It's impossible to be sure, but scholars think the Brothers Grimm may have used real people as the basis for some of their stories. Did these tellers of tales dig into history for the story of Snow White?
We have some clues that the answer is "yes."
The first clue takes us back to the 16th century. A beautiful girl - Margarete von Waldeck, who was born in 1533 - lived near a small town in northwestern Germany. The town - where a leading occupation was mining - shared Margarete's last name.
Children worked in the Waldeck mines, just like they did elsewhere in Europe. Crawl spaces, in mine seams and shafts, were frequently so small that only children could get through them.
A surviving portrait of Margarete reveals her beauty. Wearing a gorgeous dress, the dark-haired girl with a pretty face looks like the princess she was. Her father was Count Philipp IV von Waldeck-Wildungen. Her mother - Margarethe von Ostfriesland - died when her second daughter was only four years old.
Margarete von Waldeck thereafter had a stepmother - Katharina von Hatzfeld. Although facts about their relationship are lost in time, Margarete left the family home - near the picturesque town of Bad Wildungen - when she was about sixteen. She didn't just leave home, however. She left her country.
Traveling over the seven mountains of the Spessart, she arrived in Brussels where Margarete, and her beauty, caused quite a sensation. Her father had sent her to live under the care of Maria von Kastilien with a specific objective in mind: His daughter needed a suitable husband.
Before long, Philip II - the future King of Spain - was smitten by Margarete's appearance.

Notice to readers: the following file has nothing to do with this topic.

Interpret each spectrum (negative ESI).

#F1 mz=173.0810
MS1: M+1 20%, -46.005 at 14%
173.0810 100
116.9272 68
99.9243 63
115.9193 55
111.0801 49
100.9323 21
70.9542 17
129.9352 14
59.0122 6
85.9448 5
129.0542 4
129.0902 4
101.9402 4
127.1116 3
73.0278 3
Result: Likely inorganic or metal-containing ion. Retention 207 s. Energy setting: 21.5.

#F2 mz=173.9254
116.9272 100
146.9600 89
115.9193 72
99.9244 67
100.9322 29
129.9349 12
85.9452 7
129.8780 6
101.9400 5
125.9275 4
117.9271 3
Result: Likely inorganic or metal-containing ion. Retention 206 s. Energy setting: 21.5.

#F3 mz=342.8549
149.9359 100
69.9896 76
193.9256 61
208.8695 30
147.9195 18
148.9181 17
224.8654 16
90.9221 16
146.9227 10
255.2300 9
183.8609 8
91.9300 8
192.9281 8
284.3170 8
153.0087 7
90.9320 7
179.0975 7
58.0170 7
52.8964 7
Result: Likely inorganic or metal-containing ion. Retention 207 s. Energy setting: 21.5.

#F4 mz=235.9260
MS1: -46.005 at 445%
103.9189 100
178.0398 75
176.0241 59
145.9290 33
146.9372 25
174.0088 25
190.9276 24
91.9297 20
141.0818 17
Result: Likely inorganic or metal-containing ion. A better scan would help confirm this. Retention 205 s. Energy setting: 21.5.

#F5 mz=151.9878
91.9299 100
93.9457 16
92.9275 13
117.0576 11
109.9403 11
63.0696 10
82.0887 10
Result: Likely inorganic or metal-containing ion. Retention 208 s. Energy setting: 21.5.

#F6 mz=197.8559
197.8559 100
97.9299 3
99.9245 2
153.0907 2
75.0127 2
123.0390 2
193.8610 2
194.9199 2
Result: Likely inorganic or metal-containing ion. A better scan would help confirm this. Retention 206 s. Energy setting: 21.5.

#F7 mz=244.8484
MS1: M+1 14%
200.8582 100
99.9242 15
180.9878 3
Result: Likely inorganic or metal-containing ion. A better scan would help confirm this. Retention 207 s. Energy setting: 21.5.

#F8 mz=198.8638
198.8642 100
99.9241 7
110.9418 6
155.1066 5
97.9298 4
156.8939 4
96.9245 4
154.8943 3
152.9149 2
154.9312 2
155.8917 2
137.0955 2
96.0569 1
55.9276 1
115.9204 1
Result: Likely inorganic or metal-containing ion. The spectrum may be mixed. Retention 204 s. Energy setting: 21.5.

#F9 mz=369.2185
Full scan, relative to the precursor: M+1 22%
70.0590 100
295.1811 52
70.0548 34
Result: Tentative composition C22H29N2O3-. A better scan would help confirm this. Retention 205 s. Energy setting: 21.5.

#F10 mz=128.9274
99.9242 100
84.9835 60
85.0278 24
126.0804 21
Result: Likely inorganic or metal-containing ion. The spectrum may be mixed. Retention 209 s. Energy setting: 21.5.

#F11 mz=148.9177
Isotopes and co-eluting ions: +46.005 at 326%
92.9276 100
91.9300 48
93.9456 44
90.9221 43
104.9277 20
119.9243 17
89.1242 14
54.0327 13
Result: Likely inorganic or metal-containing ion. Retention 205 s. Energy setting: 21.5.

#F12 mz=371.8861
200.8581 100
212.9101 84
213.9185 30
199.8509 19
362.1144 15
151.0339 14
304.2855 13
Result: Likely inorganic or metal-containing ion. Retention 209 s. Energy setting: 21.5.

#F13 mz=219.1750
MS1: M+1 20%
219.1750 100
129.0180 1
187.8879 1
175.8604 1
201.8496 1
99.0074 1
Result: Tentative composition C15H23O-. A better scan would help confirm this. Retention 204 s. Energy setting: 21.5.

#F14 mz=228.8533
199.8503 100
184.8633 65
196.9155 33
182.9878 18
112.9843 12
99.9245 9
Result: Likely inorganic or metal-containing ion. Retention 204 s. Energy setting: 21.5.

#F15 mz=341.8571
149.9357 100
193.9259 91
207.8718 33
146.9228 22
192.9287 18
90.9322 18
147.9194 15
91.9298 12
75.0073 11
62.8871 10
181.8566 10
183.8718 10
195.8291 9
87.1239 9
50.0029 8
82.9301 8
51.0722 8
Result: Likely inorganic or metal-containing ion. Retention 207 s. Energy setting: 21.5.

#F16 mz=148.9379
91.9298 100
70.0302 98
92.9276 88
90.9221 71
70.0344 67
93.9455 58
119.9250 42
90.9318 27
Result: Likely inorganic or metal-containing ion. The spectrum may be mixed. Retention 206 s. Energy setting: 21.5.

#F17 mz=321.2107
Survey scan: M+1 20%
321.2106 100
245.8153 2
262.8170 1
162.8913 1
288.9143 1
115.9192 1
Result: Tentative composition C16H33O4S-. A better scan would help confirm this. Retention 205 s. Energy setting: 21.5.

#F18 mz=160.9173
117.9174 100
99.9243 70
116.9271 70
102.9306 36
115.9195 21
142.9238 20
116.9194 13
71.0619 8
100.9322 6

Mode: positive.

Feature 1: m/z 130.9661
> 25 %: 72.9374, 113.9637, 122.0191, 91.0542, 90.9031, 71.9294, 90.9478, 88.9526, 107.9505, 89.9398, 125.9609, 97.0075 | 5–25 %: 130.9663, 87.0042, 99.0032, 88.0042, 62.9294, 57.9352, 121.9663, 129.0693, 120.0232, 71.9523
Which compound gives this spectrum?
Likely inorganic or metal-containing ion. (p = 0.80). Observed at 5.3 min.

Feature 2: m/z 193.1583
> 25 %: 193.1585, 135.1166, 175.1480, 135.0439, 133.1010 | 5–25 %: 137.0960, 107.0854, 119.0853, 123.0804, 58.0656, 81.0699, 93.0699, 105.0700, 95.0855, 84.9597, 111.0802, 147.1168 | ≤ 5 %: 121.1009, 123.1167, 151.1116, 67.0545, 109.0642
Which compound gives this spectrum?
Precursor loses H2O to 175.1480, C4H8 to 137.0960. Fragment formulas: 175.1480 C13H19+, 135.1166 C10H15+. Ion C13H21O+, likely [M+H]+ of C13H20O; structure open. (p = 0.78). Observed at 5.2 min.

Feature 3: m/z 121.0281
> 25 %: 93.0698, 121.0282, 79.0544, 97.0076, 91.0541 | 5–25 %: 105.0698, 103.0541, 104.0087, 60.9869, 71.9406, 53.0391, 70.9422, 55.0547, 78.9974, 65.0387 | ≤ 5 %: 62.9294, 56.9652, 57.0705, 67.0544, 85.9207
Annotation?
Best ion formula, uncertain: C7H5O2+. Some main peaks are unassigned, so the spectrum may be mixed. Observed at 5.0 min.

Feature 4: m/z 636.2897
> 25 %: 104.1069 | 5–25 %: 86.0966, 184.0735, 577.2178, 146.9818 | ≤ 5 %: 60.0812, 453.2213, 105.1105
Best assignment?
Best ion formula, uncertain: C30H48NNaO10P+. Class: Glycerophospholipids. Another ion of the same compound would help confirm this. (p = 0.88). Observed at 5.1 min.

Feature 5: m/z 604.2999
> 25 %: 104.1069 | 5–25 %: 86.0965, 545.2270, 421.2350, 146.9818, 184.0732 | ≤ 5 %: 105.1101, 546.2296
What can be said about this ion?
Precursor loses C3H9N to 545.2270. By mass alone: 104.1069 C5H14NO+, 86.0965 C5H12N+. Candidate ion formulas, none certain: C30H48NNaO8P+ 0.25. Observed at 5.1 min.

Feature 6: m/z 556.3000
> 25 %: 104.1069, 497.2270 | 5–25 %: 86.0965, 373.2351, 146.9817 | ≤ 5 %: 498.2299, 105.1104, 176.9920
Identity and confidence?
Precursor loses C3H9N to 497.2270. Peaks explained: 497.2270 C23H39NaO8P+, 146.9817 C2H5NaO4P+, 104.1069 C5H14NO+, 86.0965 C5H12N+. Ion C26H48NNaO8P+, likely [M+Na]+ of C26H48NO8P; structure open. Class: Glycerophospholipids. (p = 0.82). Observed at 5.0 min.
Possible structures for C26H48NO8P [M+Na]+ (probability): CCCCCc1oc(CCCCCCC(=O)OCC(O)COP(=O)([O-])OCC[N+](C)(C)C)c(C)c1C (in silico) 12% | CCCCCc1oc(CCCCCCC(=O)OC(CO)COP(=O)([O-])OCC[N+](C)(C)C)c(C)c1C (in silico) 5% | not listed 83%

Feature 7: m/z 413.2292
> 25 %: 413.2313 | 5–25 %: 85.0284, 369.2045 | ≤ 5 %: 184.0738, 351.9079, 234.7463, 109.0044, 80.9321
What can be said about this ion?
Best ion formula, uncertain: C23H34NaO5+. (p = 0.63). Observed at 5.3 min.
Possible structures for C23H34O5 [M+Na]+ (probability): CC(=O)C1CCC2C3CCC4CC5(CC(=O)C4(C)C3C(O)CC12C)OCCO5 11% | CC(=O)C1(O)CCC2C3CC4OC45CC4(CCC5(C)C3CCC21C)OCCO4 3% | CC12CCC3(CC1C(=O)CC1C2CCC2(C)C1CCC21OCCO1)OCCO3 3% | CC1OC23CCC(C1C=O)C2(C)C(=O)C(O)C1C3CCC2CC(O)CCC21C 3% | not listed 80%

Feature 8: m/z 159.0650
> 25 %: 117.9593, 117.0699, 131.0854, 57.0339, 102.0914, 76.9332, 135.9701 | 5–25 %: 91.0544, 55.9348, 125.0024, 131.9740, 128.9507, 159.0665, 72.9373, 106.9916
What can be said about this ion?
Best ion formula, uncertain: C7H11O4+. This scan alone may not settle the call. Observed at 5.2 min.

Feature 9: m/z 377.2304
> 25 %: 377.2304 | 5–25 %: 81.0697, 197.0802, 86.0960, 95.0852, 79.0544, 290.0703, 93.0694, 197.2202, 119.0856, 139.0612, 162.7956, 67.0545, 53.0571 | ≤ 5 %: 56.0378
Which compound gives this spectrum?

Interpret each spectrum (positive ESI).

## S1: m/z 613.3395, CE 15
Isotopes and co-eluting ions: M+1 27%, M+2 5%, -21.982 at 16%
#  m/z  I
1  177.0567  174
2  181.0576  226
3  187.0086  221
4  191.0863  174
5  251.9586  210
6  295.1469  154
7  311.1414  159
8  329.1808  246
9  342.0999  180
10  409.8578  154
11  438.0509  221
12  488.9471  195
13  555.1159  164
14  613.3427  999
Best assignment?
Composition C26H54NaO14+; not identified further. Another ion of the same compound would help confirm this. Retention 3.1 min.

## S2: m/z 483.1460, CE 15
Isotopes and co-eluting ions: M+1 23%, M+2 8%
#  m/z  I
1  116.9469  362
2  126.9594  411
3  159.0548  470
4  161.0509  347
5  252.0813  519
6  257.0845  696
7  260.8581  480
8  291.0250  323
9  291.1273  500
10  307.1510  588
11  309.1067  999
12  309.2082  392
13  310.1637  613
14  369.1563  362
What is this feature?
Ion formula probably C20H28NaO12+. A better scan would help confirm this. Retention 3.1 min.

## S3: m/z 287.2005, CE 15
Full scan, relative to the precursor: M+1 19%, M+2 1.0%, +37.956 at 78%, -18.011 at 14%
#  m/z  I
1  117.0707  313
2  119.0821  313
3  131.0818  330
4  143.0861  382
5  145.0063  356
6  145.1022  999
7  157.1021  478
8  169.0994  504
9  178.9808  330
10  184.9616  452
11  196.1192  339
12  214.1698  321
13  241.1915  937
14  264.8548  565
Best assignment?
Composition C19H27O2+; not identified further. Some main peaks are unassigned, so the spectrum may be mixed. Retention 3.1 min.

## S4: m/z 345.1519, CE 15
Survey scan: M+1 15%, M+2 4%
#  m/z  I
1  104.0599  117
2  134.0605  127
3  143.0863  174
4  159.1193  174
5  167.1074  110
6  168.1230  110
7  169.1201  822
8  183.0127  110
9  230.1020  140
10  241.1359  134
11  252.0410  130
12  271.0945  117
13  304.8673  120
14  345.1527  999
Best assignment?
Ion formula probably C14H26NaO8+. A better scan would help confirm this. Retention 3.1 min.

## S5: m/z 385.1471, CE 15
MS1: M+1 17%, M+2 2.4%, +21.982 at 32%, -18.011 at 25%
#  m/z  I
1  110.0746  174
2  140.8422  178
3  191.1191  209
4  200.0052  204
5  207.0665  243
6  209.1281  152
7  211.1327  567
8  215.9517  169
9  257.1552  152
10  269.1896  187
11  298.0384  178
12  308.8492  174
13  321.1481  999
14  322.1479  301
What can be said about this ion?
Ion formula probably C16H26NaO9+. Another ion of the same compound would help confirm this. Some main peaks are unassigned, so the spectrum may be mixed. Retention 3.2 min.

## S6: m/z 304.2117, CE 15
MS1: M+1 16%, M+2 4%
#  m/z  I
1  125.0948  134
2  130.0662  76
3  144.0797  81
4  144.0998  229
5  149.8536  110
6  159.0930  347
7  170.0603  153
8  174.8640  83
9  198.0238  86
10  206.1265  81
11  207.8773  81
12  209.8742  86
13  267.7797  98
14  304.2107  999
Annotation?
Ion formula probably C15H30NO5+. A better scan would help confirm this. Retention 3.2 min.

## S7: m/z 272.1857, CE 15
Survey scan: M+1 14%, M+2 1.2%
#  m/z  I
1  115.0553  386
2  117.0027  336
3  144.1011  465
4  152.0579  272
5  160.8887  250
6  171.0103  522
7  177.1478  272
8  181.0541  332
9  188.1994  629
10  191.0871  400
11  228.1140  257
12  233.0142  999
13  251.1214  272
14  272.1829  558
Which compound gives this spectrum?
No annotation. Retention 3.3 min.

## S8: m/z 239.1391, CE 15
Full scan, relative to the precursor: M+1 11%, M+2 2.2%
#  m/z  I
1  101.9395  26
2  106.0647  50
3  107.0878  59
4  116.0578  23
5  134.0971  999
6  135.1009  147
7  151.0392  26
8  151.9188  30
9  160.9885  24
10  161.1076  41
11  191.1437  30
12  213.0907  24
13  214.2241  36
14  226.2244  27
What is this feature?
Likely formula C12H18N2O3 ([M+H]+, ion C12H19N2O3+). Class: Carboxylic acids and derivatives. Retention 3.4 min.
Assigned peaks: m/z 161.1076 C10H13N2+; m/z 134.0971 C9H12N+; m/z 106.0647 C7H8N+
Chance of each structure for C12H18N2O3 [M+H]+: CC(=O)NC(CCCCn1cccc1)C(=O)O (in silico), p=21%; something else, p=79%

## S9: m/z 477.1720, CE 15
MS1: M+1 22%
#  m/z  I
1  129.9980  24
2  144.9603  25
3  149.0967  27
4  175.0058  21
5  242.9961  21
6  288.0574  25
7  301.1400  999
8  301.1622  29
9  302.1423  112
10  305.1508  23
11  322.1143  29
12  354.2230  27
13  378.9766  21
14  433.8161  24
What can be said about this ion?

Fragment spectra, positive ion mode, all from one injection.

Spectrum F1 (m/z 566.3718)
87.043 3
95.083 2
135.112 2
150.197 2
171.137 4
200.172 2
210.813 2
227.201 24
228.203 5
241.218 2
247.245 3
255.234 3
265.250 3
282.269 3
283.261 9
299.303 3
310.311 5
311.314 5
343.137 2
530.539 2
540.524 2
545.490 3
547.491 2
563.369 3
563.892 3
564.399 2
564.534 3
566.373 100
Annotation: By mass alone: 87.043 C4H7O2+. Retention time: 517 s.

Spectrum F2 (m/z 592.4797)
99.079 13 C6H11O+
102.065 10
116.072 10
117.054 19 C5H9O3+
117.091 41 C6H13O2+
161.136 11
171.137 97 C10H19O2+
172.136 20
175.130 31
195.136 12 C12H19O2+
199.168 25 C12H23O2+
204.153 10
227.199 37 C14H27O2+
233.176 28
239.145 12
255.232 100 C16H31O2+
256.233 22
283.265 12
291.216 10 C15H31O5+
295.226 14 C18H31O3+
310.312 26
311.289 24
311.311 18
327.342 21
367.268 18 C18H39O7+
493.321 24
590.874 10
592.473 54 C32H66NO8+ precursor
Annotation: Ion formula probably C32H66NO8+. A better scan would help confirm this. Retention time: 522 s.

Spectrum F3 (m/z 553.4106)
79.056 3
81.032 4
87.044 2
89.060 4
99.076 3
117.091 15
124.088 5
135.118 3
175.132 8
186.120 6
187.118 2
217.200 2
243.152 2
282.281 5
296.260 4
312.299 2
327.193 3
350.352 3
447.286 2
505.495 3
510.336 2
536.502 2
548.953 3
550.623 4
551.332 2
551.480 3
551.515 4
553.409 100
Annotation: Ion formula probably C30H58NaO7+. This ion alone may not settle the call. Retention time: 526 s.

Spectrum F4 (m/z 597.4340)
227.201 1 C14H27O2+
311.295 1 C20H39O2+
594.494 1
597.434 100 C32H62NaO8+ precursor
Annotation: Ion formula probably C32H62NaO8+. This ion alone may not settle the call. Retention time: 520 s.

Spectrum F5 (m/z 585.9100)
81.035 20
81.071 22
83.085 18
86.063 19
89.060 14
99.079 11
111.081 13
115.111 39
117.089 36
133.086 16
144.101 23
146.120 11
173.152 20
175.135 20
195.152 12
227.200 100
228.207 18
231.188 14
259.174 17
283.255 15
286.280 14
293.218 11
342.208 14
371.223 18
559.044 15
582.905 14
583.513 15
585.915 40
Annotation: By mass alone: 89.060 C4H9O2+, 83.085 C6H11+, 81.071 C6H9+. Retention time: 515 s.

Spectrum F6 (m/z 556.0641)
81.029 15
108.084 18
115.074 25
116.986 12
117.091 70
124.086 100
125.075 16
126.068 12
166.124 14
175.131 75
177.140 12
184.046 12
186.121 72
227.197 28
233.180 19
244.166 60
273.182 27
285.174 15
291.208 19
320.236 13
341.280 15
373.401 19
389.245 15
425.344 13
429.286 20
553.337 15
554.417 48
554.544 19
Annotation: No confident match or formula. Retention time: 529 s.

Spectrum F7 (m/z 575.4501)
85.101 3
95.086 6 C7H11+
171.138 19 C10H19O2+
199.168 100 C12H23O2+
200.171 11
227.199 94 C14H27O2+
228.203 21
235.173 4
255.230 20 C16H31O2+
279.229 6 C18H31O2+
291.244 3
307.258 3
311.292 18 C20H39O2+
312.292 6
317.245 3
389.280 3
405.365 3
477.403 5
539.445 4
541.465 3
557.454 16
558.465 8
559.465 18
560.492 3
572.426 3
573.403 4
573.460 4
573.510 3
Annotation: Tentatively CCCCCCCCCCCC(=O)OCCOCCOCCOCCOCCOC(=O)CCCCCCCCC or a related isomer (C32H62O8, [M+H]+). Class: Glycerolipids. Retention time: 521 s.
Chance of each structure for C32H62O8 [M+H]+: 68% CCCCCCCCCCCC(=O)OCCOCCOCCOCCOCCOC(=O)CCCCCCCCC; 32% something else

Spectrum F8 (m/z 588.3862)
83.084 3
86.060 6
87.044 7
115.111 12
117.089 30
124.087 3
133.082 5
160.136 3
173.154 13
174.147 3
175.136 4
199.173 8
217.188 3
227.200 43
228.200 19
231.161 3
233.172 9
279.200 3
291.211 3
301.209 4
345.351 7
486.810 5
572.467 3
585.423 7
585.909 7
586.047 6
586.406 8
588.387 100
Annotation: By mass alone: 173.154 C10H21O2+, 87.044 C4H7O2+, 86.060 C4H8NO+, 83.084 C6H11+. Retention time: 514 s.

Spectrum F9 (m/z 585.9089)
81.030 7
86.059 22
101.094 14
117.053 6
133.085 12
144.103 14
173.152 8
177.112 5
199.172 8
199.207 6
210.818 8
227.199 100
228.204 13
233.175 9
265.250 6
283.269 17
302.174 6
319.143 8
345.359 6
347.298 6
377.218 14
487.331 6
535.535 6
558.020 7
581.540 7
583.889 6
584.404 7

The legends of history tell us that Philip wanted to marry the girl from Germany. However, Philip - like other European royals who sat on thrones - was expected to marry for political reasons (not love or infatuation). If love entered such a marriage of convenience, that emotion was a benefit (although one could not expect it).
Margarete had nothing meaningful to offer Philip by way of a political alliance. Someone - perhaps to protect Philip, perhaps to harm Margarete - made sure that no marriage would ever take place between the man from Spain and the girl from Germany.
While still living in Brussels, Margarete became extremely ill. People who knew her thought she'd been poisoned.
When she wrote her Last Will and Testament - not long after falling ill - her handwriting seemed shaky. Shaky handwriting could be the sign of someone with tremors. Among other causes, tremors is a sign of poisoning.
Whatever her illness, Margarete von Waldeck died in 1554. She was just 21 years old. If someone caused her death by poisoning, it couldn’t have been her stepmother, however.. She had died eight years earlier, in 1546.
Although this tale has some elements of Snow White - a prince, a beautiful girl, a stepmother and little mining people - there is another candidate with seemingly better credentials. To learn more about it, we need to investigate some eighteenth-century clues.
Once again, we have to take a trip to Germany.
ISSUES AND QUESTIONS TO PONDER: Does it ever make sense to marry someone just to cement a political alliance? What assurances would you have that the political alliance would be a lasting one?
If being "a royal" meant that you had to marry for political convenience, not for love, would you want to be a royal? Why, or why not?